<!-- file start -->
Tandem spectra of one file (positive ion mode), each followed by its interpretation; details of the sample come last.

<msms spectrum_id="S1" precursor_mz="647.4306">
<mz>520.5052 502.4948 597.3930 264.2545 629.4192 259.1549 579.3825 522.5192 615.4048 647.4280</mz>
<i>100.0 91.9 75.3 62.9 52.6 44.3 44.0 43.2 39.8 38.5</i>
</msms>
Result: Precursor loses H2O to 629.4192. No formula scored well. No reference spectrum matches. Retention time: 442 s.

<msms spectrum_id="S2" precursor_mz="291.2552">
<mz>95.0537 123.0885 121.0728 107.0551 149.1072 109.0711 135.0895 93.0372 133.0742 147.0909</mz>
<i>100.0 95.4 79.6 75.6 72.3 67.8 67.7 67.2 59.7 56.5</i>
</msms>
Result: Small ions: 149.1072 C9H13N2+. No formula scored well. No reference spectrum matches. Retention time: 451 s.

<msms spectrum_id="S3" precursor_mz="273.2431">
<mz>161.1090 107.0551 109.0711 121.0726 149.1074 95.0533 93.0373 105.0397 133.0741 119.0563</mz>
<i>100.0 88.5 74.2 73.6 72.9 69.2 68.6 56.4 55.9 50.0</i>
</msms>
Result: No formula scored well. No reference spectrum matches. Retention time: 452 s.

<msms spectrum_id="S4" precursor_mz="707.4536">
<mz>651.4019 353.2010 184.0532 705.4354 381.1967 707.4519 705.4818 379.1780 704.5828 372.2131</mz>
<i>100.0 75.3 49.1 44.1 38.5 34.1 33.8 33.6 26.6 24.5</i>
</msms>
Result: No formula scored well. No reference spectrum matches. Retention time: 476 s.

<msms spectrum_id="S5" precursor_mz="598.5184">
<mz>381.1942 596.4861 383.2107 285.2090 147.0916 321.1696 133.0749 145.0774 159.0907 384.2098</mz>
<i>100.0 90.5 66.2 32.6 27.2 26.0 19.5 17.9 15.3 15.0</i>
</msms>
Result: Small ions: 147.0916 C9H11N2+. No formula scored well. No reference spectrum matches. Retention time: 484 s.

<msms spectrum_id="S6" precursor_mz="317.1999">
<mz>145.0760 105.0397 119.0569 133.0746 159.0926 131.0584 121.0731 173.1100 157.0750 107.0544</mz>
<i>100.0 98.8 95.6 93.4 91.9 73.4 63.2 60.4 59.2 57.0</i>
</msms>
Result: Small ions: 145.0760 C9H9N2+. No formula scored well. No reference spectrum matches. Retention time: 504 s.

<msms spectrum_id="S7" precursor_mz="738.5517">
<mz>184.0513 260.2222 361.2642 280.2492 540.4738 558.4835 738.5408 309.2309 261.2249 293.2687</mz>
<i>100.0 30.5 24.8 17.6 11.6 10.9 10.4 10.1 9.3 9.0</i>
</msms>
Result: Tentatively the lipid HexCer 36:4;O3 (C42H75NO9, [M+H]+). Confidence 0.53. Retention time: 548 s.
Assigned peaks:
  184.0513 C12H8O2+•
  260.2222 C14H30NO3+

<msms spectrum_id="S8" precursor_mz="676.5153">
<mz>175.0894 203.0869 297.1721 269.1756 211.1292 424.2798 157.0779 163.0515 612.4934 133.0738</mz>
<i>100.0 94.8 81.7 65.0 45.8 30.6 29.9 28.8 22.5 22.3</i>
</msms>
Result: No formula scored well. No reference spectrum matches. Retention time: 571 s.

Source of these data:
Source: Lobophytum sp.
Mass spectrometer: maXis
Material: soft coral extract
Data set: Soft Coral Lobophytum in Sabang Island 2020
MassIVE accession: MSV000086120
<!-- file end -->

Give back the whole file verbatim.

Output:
Tandem spectra of one file (positive ion mode), each followed by its interpretation; details of the sample come last.

<msms spectrum_id="S1" precursor_mz="647.4306">
<mz>520.5052 502.4948 597.3930 264.2545 629.4192 259.1549 579.3825 522.5192 615.4048 647.4280</mz>
<i>100.0 91.9 75.3 62.9 52.6 44.3 44.0 43.2 39.8 38.5</i>
</msms>
Result: Precursor loses H2O to 629.4192. No formula scored well. No reference spectrum matches. Retention time: 442 s.

<msms spectrum_id="S2" precursor_mz="291.2552">
<mz>95.0537 123.0885 121.0728 107.0551 149.1072 109.0711 135.0895 93.0372 133.0742 147.0909</mz>
<i>100.0 95.4 79.6 75.6 72.3 67.8 67.7 67.2 59.7 56.5</i>
</msms>
Result: Small ions: 149.1072 C9H13N2+. No formula scored well. No reference spectrum matches. Retention time: 451 s.

<msms spectrum_id="S3" precursor_mz="273.2431">
<mz>161.1090 107.0551 109.0711 121.0726 149.1074 95.0533 93.0373 105.0397 133.0741 119.0563</mz>
<i>100.0 88.5 74.2 73.6 72.9 69.2 68.6 56.4 55.9 50.0</i>
</msms>
Result: No formula scored well. No reference spectrum matches. Retention time: 452 s.

<msms spectrum_id="S4" precursor_mz="707.4536">
<mz>651.4019 353.2010 184.0532 705.4354 381.1967 707.4519 705.4818 379.1780 704.5828 372.2131</mz>
<i>100.0 75.3 49.1 44.1 38.5 34.1 33.8 33.6 26.6 24.5</i>
</msms>
Result: No formula scored well. No reference spectrum matches. Retention time: 476 s.

<msms spectrum_id="S5" precursor_mz="598.5184">
<mz>381.1942 596.4861 383.2107 285.2090 147.0916 321.1696 133.0749 145.0774 159.0907 384.2098</mz>
<i>100.0 90.5 66.2 32.6 27.2 26.0 19.5 17.9 15.3 15.0</i>
</msms>
Result: Small ions: 147.0916 C9H11N2+. No formula scored well. No reference spectrum matches. Retention time: 484 s.

<msms spectrum_id="S6" precursor_mz="317.1999">
<mz>145.0760 105.0397 119.0569 133.0746 159.0926 131.0584 121.0731 173.1100 157.0750 107.0544</mz>
<i>100.0 98.8 95.6 93.4 91.9 73.4 63.2 60.4 59.2 57.0</i>
</msms>
Result: Small ions: 145.0760 C9H9N2+. No formula scored well. No reference spectrum matches. Retention time: 504 s.

<msms spectrum_id="S7" precursor_mz="738.5517">
<mz>184.0513 260.2222 361.2642 280.2492 540.4738 558.4835 738.5408 309.2309 261.2249 293.2687</mz>
<i>100.0 30.5 24.8 17.6 11.6 10.9 10.4 10.1 9.3 9.0</i>
</msms>
Result: Tentatively the lipid HexCer 36:4;O3 (C42H75NO9, [M+H]+). Confidence 0.53. Retention time: 548 s.
Assigned peaks:
  184.0513 C12H8O2+•
  260.2222 C14H30NO3+

<msms spectrum_id="S8" precursor_mz="676.5153">
<mz>175.0894 203.0869 297.1721 269.1756 211.1292 424.2798 157.0779 163.0515 612.4934 133.0738</mz>
<i>100.0 94.8 81.7 65.0 45.8 30.6 29.9 28.8 22.5 22.3</i>
</msms>
Result: No formula scored well. No reference spectrum matches. Retention time: 571 s.

Source of these data:
Source: Lobophytum sp.
Mass spectrometer: maXis
Material: soft coral extract
Data set: Soft Coral Lobophytum in Sabang Island 2020
MassIVE accession: MSV000086120